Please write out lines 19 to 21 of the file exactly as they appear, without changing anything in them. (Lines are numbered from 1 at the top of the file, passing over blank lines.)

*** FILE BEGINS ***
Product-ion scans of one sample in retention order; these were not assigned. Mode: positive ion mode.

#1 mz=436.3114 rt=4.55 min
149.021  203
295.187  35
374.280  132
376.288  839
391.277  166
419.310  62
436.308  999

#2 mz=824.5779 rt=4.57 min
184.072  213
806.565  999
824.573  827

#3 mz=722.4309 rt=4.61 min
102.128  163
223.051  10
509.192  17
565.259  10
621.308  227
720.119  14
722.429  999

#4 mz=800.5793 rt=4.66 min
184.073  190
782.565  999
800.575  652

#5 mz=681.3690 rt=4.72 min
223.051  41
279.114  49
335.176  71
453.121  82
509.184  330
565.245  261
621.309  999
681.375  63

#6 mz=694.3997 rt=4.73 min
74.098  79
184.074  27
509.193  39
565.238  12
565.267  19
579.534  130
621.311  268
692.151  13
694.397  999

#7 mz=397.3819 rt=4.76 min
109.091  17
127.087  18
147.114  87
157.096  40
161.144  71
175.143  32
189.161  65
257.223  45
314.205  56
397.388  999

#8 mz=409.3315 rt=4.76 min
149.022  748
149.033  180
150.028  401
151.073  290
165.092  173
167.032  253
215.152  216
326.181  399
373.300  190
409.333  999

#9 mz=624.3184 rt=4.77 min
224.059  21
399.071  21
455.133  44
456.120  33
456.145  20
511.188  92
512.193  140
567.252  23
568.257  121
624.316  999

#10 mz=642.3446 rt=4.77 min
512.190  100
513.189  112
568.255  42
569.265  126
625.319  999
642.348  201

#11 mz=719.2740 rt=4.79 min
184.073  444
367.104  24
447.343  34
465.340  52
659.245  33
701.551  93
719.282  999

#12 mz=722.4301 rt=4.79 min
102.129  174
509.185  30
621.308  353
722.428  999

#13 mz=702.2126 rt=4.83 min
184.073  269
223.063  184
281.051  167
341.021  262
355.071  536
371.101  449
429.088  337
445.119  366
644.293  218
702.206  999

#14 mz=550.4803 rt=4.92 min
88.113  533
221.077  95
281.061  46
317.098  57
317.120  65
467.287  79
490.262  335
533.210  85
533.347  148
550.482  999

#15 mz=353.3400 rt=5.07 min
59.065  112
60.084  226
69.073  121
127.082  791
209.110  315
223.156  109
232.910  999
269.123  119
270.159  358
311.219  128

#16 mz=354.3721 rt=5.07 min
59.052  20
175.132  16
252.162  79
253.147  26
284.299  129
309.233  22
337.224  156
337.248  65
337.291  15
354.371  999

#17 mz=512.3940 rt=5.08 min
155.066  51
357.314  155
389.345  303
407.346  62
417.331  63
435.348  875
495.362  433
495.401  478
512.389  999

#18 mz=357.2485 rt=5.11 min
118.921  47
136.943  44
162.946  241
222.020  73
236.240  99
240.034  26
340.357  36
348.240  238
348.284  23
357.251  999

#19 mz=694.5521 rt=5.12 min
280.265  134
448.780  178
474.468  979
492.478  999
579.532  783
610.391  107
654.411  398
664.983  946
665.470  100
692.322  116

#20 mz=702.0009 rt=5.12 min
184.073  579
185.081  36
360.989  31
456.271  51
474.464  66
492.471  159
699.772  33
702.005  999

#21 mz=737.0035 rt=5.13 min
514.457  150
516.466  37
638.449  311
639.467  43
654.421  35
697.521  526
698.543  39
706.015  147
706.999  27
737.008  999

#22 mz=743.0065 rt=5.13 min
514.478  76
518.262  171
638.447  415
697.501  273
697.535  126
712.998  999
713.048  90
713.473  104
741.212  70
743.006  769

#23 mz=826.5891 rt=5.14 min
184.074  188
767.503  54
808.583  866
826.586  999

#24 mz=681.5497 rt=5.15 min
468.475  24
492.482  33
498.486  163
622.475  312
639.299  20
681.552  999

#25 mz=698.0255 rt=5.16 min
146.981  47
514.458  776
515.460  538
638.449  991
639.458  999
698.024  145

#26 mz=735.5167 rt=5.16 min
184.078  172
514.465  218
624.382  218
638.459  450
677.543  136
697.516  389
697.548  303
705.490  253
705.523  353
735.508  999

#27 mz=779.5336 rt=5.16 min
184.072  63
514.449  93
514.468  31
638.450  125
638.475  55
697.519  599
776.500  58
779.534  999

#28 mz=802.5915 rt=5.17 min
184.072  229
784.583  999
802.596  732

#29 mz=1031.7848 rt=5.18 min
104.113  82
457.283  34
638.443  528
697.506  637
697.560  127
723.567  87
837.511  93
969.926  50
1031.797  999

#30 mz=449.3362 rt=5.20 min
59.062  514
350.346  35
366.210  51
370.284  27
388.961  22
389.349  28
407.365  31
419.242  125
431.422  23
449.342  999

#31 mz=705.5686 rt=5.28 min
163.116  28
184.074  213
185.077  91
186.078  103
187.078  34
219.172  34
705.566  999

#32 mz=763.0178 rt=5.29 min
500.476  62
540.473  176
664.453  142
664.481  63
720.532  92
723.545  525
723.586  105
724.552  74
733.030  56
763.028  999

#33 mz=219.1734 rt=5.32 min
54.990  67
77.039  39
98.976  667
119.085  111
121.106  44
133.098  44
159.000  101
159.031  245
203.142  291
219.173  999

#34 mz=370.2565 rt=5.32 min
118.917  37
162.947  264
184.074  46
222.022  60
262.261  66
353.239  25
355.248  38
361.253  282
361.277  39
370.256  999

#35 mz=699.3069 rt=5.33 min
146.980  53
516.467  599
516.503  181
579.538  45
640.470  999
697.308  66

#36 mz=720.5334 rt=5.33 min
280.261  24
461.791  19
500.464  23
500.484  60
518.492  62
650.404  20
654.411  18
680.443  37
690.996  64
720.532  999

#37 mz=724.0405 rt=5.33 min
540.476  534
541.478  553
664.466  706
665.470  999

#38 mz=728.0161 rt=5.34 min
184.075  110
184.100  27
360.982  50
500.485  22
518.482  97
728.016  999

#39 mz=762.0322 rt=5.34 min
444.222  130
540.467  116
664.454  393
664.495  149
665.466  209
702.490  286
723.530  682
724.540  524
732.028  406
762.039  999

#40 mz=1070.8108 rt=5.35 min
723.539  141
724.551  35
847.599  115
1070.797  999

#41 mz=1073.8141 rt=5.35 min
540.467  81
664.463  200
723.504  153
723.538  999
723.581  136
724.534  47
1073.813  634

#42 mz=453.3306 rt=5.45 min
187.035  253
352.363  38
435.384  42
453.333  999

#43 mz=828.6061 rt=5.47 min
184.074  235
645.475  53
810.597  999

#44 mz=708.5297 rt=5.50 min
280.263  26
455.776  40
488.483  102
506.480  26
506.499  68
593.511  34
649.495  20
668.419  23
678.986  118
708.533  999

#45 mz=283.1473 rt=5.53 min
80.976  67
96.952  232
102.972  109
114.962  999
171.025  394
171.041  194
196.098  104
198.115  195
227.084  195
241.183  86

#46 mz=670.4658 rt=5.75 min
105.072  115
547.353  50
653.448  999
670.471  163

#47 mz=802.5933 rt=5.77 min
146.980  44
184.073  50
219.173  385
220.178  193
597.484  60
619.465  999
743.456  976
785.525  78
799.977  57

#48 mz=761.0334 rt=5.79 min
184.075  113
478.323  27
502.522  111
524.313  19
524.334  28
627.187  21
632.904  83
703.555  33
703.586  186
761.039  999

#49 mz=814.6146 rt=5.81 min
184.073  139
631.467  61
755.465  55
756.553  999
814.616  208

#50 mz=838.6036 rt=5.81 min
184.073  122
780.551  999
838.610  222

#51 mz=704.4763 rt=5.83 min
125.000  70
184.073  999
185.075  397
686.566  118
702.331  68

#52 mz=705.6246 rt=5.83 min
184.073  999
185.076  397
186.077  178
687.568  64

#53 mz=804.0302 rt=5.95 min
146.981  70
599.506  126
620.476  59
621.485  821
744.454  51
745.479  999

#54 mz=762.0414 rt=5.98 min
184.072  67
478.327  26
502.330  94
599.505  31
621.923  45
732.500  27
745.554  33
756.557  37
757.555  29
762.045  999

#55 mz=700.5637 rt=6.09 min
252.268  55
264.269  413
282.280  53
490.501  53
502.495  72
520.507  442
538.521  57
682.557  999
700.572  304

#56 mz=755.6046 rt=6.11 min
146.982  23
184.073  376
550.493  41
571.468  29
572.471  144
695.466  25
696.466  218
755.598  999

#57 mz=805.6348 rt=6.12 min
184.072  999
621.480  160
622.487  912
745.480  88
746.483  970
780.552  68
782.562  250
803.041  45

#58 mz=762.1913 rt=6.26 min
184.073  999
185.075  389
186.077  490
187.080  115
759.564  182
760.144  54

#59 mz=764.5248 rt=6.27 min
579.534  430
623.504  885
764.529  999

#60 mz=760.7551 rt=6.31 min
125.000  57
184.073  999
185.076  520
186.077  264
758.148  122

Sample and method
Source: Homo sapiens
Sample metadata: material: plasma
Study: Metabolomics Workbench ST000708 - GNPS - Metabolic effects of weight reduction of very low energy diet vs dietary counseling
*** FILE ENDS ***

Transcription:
621.308  227
720.119  14
722.429  999